10/08/12 — School construction projects are likely ahead of schedule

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School construction projects are likely ahead of schedule

By Phyllis Moore
Published in News on October 8, 2012 1:46 PM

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Construction on the two-story classroom building at Norwayne Middle School is nearing completion. Projects are being done simultaneously at Norwayne and Eastern Wayne middle schools, with interior work being done currently. The construction projects, which include demolition of existing buildings, are expected to be finished by February, but school officials speculated this past week they might be able to begin transitioning into the buildings over the upcoming Christmas break.

Construction and demolition projects at Eastern Wayne and Norwayne middle schools are right on schedule, as officials anticipate moving students and teachers in within a few months -- possibly as soon as Christmas break.

"We're supposed to be finished about the end of February roughly and right now, a little update, we're kind of hanging and installing finishes such as painting ceilings, casework (like cabinets), installing toilet partitions, toilet fixtures, electrical fixtures and mechanical fixtures," said Michael McLamb construction manager for R.N. Rouse, the contractor handling the project.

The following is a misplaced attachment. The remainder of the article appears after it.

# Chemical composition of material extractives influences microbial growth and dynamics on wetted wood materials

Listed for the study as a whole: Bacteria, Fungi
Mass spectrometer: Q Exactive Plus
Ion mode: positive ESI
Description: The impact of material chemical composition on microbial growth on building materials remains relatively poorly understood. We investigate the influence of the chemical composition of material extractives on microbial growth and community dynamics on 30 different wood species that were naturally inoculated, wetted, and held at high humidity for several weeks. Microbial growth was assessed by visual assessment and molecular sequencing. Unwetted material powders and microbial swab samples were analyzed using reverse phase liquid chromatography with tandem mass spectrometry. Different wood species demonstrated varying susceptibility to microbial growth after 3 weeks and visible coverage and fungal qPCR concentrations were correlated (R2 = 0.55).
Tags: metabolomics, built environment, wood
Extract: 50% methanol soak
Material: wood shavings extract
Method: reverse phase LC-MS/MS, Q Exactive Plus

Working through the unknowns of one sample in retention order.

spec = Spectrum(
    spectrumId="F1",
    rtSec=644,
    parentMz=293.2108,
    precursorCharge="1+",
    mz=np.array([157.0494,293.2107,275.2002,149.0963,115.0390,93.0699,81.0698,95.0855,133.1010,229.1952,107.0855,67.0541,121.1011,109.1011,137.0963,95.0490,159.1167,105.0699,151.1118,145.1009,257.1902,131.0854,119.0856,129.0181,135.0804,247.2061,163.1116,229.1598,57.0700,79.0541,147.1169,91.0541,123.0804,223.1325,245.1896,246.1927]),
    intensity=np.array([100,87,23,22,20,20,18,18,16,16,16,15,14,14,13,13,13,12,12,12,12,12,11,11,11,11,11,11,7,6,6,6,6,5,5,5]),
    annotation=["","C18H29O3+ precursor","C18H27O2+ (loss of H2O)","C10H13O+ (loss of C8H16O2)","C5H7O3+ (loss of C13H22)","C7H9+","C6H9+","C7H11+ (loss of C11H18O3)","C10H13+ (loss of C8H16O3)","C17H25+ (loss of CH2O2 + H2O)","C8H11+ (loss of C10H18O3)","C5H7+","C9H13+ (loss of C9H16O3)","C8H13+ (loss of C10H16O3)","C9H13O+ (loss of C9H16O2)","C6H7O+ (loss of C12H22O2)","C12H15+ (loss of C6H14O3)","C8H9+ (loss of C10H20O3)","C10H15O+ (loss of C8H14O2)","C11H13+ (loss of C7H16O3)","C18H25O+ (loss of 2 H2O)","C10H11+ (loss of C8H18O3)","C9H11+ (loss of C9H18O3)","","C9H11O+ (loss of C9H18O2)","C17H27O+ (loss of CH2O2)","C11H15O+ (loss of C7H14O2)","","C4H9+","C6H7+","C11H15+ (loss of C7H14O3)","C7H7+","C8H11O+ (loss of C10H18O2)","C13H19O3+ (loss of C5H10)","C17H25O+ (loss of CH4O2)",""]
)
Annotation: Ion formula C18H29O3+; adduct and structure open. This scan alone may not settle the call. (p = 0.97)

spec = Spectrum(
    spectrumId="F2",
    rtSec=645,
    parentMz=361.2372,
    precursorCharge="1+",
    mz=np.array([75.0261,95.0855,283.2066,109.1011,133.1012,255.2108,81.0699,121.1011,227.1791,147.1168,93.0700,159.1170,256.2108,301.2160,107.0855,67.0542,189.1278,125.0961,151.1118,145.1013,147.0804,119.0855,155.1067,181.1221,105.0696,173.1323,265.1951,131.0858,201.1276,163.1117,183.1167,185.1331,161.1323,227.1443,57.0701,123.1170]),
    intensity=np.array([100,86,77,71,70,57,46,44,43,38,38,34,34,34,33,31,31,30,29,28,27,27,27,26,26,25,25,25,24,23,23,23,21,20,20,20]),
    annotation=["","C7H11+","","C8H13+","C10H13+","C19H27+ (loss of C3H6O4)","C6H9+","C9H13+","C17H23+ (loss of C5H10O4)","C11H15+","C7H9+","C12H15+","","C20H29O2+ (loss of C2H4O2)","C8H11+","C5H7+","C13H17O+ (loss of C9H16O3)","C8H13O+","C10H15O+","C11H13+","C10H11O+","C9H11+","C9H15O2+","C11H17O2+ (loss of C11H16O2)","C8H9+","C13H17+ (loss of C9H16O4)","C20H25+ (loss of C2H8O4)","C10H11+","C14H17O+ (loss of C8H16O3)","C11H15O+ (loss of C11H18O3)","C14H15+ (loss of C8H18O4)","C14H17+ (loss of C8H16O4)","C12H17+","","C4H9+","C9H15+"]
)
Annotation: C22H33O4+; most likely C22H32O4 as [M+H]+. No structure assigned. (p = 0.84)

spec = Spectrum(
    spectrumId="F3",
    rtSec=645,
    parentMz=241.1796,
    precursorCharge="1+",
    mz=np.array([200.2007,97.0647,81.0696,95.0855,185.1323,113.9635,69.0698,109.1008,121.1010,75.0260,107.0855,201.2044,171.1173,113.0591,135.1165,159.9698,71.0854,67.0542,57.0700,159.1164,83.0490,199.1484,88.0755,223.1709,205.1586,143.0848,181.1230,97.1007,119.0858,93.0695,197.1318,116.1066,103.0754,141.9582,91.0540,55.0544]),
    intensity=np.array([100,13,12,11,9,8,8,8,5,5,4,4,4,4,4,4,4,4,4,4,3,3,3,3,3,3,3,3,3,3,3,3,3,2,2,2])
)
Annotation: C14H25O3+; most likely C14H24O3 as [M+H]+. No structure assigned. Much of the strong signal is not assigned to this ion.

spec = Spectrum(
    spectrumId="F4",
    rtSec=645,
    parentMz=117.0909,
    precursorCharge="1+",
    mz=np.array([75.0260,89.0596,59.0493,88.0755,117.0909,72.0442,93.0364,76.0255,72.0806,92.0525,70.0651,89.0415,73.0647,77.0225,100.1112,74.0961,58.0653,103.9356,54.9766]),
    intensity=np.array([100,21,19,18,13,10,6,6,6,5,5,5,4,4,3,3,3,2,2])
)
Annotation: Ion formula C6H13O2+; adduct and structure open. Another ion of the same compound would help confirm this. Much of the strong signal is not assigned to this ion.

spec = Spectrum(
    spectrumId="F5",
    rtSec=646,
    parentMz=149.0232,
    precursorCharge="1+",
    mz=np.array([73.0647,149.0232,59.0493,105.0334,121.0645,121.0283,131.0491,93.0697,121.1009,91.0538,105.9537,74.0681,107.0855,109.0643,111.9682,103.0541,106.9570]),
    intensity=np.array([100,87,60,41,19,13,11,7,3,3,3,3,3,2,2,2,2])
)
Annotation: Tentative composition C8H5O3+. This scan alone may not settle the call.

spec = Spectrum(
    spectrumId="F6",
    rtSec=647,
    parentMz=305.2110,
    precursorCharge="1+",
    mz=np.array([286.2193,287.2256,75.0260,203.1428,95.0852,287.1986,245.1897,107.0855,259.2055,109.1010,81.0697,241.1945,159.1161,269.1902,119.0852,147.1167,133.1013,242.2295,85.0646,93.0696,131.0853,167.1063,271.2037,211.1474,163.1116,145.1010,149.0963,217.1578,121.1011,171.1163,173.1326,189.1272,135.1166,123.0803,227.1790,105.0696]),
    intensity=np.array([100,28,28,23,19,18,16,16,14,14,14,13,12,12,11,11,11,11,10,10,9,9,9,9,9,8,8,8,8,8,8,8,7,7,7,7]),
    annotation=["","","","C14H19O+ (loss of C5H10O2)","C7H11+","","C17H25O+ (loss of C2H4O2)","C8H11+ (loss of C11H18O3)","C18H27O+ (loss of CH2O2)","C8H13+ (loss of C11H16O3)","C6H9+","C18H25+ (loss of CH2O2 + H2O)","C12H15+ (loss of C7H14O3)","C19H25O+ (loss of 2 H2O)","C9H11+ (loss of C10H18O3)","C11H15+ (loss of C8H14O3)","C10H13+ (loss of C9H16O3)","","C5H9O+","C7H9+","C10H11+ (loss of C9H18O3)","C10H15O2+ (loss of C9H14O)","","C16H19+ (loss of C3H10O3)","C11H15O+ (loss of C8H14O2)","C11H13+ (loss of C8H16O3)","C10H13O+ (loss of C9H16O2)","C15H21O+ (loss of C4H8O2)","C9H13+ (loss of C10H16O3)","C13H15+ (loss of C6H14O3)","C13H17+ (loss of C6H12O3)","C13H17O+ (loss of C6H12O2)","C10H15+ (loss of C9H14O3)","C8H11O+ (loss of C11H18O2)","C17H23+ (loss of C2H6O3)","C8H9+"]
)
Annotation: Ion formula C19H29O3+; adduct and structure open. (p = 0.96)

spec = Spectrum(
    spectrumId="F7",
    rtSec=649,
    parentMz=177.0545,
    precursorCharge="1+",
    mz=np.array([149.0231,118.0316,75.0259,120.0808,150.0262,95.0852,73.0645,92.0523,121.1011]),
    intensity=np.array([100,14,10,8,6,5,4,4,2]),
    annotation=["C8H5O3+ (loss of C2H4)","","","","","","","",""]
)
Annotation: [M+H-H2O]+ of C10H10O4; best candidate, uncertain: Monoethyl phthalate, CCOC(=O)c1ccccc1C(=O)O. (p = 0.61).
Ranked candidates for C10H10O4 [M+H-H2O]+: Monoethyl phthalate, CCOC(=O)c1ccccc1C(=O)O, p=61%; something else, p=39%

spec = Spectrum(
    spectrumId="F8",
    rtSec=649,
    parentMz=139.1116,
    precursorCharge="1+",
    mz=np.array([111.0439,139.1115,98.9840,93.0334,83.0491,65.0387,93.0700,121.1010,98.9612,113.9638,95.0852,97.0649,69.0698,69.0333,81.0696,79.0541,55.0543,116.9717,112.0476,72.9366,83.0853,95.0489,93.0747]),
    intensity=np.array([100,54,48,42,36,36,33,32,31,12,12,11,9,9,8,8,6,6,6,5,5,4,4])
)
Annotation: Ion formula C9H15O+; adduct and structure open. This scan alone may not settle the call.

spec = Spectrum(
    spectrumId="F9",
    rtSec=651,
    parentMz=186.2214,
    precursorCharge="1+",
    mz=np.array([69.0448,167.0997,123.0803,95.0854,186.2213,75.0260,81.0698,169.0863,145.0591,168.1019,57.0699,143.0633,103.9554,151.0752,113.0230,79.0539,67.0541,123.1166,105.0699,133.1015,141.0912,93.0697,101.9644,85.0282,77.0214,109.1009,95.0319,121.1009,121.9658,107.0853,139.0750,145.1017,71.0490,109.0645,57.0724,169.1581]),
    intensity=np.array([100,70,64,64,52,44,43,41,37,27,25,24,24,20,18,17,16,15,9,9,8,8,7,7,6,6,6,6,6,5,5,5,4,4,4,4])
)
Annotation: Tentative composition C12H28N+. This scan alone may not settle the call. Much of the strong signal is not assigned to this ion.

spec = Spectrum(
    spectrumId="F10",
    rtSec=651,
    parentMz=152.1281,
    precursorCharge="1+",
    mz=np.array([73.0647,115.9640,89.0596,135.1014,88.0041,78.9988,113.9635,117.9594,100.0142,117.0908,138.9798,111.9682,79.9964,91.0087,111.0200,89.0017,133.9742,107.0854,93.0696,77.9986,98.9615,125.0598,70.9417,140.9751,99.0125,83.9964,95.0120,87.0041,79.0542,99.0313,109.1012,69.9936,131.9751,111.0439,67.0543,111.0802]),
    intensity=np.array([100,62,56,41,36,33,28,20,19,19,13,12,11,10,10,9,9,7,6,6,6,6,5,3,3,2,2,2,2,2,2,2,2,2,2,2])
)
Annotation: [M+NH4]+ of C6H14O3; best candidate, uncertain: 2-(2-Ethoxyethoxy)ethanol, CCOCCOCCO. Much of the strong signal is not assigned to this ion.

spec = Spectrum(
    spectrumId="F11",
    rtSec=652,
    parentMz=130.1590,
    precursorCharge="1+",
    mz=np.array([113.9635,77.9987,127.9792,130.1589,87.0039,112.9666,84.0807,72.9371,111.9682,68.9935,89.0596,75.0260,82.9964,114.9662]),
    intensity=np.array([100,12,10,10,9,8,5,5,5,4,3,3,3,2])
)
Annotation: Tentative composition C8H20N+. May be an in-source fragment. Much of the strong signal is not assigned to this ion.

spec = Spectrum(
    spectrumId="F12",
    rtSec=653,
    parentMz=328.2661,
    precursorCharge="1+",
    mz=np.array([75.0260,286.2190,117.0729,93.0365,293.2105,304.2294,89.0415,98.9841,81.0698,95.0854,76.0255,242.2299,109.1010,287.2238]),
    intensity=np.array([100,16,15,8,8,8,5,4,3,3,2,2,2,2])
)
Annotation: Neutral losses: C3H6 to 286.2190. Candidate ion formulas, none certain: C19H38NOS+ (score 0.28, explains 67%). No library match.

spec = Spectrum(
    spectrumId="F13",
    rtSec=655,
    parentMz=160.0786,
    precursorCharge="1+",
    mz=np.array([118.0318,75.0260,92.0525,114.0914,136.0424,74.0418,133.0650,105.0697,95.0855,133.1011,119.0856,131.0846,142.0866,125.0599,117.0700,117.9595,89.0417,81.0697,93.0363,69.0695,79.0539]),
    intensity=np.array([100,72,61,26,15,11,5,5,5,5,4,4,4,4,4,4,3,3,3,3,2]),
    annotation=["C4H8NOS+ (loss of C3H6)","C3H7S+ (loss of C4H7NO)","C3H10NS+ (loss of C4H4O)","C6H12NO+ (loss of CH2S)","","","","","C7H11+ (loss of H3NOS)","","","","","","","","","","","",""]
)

The projects, being done simultaneously on both campuses, began in September 2011 and were projected to cost $16 million. Funding was derived from QSCB, Qualified School Construction Bonds Program, or stimulus dollars acquired through the county commission. An estimated $15 million will be accessed from three funding sources, officials said -- sales tax refund money, capital funds and $971,792 in county funds.

McLamb offered a progress report this past week, starting with what workers are currently doing at Eastern Wayne.

The most obvious to passersby, he said, is "Building 100," a two-story, 20-classroom building, also contains what they call "gang bathrooms," a cluster of stalls, on both the first and second floors.